CEST-MRI detects metabolite levels altered by breast cancer cell aggressiveness and chemotherapy response

Kannie W Y Chan, Lu Jiang, Menglin Cheng, Jannie P. Wijnen, Guanshu Liu, Peng Huang, Peter C Van Zijl, Michael T Mcmahon, Kristine Glunde

Research output: Contribution to journalArticle

Abstract

Chemical exchange saturation transfer (CEST) is an MRI contrast mechanism that detects the exchange of protons from distinct hydroxyl, amine, and amide groups to tissue water through the transfer of signal loss, with repeated exchange enhancing their effective signal. We applied CEST to detect systematically 15 common cellular metabolites in a panel of differentially aggressive human breast cancer cell lines. The highest CEST contrast was generated by creatine, myo-inositol, glutamate, and glycerophosphocholine, whose cellular concentrations decreased with increasing breast cancer aggressiveness. These decreased metabolite concentrations resulted in turn in a decreased CEST profile with increasing breast cancer aggressiveness in water-soluble extracts of breast cell lines. Treatment of both breast cancer cell lines with the chemotherapy drug doxorubicin resulted in increased metabolic CEST profiles, which correlated with significant increases in creatine, phosphocreatine, and glycerophosphocholine. CEST can detect breast cancer aggressiveness and response to chemotherapy in water-soluble extracts of breast cell lines. The presented results help shed light on possible contributions from CEST-active metabolites to the CEST contrast produced by breast cancers. The metabolic CEST profile may improve detection sensitivity over conventional MRS, and may have the potential to assess breast cancer aggressiveness and response to chemotherapy non-invasively using MRI if specialized metabolic CEST profile detection can be realized in vivo.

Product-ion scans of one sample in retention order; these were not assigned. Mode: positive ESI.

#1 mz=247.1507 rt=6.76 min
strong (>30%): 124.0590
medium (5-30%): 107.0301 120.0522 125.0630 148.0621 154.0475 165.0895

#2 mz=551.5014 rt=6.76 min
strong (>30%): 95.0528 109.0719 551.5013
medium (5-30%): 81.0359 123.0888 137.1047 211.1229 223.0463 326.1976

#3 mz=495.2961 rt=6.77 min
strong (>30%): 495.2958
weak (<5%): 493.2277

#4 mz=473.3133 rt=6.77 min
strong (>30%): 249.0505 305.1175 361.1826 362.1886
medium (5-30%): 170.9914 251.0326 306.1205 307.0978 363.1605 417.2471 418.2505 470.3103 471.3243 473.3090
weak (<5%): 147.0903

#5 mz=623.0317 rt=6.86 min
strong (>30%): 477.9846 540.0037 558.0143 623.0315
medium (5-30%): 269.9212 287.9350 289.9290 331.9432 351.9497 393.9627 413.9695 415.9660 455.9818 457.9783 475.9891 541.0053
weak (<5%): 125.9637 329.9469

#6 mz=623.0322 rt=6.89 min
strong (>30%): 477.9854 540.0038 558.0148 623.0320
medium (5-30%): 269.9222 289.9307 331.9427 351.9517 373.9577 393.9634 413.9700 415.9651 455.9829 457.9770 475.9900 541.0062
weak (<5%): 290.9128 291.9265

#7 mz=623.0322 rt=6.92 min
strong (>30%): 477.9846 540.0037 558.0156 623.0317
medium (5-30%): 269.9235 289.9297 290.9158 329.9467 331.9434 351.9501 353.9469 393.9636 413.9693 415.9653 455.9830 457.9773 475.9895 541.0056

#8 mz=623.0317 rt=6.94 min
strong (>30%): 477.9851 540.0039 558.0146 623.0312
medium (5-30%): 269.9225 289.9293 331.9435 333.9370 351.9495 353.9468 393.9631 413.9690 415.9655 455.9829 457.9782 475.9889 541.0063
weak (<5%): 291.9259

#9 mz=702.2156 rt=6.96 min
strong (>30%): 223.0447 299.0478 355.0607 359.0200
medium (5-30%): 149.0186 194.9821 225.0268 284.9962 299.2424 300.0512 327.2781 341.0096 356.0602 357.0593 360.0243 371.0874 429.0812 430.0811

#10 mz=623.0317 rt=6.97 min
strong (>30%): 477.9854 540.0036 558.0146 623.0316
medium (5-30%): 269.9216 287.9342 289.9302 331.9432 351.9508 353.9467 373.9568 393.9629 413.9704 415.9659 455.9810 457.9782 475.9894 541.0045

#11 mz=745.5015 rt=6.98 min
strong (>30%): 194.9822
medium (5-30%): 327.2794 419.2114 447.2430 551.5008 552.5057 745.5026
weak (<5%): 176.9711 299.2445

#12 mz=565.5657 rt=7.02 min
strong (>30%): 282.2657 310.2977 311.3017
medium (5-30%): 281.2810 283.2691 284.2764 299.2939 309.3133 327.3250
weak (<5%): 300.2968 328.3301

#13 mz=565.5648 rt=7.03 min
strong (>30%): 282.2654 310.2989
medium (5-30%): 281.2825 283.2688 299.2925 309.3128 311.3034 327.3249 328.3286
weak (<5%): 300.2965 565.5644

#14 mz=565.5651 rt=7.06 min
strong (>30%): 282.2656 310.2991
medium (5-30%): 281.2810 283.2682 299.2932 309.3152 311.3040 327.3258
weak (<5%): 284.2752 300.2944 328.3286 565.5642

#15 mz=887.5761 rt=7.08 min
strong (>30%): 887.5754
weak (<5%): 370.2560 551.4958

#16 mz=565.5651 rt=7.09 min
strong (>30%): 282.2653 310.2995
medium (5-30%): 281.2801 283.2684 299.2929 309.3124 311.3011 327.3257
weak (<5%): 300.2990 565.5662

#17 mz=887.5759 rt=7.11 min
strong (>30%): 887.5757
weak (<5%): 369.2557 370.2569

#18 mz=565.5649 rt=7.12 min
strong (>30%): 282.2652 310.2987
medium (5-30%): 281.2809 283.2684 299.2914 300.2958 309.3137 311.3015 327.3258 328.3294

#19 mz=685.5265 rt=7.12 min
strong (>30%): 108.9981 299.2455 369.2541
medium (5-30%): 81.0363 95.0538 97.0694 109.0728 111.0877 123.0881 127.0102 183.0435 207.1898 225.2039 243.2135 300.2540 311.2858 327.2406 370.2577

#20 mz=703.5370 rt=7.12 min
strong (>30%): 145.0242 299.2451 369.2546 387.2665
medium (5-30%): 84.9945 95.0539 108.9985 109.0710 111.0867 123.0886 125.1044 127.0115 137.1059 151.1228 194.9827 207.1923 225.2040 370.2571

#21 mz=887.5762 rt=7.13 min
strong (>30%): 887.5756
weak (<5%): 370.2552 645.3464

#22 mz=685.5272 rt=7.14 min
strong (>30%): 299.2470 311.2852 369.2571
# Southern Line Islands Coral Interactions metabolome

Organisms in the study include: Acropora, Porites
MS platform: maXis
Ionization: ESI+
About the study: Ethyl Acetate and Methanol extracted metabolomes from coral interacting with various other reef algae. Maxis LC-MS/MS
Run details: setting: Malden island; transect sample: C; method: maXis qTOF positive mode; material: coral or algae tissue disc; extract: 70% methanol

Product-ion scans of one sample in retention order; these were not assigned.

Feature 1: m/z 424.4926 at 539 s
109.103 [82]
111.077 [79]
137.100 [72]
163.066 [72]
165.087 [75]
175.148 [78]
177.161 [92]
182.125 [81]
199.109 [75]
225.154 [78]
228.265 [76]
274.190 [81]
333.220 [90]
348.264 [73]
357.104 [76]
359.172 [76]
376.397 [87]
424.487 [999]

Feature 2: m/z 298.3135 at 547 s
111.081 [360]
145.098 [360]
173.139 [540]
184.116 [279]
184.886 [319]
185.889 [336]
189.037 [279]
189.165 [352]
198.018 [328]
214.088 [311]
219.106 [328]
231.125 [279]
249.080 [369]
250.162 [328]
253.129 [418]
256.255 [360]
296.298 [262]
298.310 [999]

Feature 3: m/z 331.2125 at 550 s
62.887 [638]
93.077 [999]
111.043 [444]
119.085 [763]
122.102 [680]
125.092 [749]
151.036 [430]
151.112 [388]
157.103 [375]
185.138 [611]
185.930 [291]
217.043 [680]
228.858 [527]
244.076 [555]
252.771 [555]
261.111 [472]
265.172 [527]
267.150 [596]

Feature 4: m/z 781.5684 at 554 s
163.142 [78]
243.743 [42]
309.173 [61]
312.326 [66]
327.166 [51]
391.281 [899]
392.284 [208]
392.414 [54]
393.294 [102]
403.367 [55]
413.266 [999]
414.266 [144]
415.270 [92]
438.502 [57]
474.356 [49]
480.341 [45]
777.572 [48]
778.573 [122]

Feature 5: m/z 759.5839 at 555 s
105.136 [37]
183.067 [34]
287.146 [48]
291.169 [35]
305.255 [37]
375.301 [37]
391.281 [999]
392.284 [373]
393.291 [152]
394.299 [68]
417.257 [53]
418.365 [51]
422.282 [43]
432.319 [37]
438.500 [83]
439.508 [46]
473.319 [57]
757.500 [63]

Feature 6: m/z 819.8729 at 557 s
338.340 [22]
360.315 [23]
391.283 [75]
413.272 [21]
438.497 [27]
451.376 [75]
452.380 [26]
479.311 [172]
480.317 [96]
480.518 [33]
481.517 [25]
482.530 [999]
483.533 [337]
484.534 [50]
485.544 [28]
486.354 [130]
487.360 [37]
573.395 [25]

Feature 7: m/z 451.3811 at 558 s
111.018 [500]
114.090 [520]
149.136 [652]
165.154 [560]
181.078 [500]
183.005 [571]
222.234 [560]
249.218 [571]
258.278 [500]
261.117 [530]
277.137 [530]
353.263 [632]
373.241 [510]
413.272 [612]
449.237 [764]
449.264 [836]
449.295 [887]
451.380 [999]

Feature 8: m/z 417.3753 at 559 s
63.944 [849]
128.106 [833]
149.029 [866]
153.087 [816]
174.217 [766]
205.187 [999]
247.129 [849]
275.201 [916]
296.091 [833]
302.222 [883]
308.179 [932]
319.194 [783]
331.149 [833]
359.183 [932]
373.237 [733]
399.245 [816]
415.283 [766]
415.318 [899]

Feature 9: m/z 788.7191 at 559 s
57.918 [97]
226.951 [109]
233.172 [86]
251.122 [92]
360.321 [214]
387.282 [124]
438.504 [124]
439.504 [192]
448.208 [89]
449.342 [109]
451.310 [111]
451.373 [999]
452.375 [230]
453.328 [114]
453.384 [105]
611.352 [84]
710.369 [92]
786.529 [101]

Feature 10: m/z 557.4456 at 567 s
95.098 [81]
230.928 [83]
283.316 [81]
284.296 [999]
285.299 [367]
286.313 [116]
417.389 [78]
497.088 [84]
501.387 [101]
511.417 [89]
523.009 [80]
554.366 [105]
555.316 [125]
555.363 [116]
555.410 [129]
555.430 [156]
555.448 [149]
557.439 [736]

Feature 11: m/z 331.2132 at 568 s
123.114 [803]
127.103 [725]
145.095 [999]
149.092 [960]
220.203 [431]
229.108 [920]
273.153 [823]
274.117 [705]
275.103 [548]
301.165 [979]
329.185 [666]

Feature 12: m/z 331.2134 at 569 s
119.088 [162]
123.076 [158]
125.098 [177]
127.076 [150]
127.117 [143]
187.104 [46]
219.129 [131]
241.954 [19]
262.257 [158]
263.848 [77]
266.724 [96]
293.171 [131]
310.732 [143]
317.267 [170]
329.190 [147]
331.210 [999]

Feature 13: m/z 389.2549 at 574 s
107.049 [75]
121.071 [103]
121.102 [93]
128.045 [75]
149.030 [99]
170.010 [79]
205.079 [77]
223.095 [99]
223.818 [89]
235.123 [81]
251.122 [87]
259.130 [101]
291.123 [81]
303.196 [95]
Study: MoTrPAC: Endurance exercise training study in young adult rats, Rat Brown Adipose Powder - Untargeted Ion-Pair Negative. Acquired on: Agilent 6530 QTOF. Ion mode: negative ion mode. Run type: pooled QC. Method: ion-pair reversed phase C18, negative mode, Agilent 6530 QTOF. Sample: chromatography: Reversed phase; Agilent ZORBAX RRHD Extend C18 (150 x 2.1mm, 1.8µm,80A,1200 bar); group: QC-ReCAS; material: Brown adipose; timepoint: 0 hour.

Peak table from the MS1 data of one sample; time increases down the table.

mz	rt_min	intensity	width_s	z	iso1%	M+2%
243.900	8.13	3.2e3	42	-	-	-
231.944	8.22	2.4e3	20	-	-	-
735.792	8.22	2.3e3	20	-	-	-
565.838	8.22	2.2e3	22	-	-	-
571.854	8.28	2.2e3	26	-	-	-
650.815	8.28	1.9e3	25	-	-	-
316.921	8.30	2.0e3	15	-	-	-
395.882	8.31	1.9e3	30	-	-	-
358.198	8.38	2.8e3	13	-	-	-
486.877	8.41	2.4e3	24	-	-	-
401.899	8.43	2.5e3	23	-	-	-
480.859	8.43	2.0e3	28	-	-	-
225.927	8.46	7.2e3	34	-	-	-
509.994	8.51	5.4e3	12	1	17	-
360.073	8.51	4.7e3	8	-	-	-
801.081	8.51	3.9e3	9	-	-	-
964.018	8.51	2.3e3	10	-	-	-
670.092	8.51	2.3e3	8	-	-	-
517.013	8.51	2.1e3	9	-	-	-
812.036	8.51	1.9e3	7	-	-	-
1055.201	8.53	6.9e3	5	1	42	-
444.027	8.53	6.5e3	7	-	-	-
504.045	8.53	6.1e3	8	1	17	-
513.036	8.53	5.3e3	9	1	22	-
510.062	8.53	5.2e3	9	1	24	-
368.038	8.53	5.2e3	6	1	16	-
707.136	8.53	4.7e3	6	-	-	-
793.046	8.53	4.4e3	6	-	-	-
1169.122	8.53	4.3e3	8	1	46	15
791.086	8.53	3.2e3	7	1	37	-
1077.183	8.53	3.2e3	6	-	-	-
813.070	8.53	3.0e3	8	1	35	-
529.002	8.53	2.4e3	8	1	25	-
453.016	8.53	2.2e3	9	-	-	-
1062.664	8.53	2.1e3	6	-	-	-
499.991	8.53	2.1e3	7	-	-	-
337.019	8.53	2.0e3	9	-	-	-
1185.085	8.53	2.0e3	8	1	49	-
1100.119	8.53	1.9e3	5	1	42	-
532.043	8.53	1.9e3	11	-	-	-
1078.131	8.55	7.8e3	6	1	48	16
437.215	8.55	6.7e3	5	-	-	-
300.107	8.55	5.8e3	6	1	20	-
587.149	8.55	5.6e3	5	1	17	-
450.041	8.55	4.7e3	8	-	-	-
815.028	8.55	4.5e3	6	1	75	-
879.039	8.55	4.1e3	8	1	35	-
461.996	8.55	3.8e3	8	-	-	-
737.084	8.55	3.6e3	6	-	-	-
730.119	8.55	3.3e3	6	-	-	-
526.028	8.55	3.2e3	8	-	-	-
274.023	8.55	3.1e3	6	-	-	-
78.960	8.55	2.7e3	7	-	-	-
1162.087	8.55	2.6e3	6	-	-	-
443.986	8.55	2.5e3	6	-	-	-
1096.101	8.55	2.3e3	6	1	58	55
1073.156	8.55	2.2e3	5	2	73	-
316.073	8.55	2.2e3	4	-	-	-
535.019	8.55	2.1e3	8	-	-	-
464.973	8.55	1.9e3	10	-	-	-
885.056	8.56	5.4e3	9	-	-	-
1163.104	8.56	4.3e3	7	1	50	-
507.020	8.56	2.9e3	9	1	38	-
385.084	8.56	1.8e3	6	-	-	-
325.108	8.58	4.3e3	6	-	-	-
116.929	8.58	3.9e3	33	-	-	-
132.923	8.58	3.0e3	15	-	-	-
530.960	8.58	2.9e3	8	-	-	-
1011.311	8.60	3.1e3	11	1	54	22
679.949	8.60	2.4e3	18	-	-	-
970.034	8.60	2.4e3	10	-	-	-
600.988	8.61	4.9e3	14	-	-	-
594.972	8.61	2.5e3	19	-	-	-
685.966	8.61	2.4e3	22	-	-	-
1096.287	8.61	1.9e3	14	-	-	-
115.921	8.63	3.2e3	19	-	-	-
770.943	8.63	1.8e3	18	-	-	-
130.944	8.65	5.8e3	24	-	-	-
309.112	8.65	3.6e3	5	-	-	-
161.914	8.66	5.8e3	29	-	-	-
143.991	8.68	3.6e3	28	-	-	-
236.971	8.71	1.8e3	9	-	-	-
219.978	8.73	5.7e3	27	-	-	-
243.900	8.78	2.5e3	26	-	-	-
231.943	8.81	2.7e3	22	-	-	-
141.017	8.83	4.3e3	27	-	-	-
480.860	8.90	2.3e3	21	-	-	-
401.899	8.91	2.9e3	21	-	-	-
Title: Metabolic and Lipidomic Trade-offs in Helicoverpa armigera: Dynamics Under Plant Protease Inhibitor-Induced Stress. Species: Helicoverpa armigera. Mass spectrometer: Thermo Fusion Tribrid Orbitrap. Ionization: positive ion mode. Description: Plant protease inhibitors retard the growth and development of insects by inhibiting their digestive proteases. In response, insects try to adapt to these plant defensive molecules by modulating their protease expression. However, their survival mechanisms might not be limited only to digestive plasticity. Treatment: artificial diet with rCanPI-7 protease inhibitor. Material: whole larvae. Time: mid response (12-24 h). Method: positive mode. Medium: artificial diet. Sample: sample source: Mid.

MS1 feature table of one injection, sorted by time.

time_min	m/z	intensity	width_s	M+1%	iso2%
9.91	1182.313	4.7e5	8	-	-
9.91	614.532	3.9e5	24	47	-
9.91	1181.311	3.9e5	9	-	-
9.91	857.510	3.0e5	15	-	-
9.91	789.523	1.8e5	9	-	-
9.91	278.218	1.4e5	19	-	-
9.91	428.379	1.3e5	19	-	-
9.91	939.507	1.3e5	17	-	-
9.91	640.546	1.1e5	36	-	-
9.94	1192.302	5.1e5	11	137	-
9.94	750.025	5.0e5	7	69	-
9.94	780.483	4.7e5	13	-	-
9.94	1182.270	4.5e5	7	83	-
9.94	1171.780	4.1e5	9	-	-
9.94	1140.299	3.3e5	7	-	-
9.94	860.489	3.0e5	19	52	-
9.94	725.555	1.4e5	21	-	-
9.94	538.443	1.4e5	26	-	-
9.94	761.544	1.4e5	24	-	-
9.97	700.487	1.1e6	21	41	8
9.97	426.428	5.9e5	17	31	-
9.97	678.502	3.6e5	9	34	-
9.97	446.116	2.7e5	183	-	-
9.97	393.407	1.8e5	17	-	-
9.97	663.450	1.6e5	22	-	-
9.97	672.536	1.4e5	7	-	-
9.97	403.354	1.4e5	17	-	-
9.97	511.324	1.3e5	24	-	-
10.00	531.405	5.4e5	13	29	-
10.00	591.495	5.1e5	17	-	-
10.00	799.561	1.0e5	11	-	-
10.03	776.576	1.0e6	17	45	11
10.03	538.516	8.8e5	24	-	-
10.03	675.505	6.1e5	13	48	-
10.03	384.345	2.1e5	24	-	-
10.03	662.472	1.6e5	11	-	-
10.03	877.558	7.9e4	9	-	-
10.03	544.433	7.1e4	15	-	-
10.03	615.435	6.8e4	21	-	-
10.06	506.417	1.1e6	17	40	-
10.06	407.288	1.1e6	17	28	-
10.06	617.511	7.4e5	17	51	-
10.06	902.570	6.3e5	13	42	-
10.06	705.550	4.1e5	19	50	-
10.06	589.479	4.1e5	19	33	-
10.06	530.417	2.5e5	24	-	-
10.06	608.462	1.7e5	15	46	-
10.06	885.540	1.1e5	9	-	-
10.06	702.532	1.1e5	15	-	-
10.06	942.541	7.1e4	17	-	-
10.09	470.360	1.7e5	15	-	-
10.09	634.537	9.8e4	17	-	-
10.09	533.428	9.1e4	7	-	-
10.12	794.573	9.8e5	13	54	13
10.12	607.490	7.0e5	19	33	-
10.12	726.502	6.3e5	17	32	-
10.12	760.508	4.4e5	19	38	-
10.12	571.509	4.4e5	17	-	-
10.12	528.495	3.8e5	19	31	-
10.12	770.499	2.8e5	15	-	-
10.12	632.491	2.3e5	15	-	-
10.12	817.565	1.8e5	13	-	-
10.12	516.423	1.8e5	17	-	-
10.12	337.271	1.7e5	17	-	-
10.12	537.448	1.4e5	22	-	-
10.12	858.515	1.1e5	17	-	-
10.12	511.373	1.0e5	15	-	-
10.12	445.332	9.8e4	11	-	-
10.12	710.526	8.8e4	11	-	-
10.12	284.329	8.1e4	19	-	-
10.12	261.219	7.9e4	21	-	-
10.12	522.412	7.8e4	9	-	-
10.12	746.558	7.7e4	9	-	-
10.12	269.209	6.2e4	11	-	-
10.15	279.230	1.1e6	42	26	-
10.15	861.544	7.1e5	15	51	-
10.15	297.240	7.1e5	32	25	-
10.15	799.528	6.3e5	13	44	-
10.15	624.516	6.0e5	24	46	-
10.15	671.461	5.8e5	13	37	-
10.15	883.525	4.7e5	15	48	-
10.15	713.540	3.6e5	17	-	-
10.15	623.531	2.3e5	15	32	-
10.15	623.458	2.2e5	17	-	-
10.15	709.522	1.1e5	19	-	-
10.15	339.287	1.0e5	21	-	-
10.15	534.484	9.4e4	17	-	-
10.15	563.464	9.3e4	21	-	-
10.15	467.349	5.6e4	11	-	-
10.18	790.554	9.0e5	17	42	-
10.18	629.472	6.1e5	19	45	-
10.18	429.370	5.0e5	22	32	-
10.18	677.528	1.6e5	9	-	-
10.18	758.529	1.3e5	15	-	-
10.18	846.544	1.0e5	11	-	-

Original languageEnglish (US)
JournalNMR in Biomedicine
DOIs
StateAccepted/In press - 2016

Keywords

  • Breast cancer
  • Cells
  • CEST
  • Chemotherapy
  • Metabolism
  • Metabolites

ASJC Scopus subject areas

  • Spectroscopy
  • Molecular Medicine
  • Radiology Nuclear Medicine and imaging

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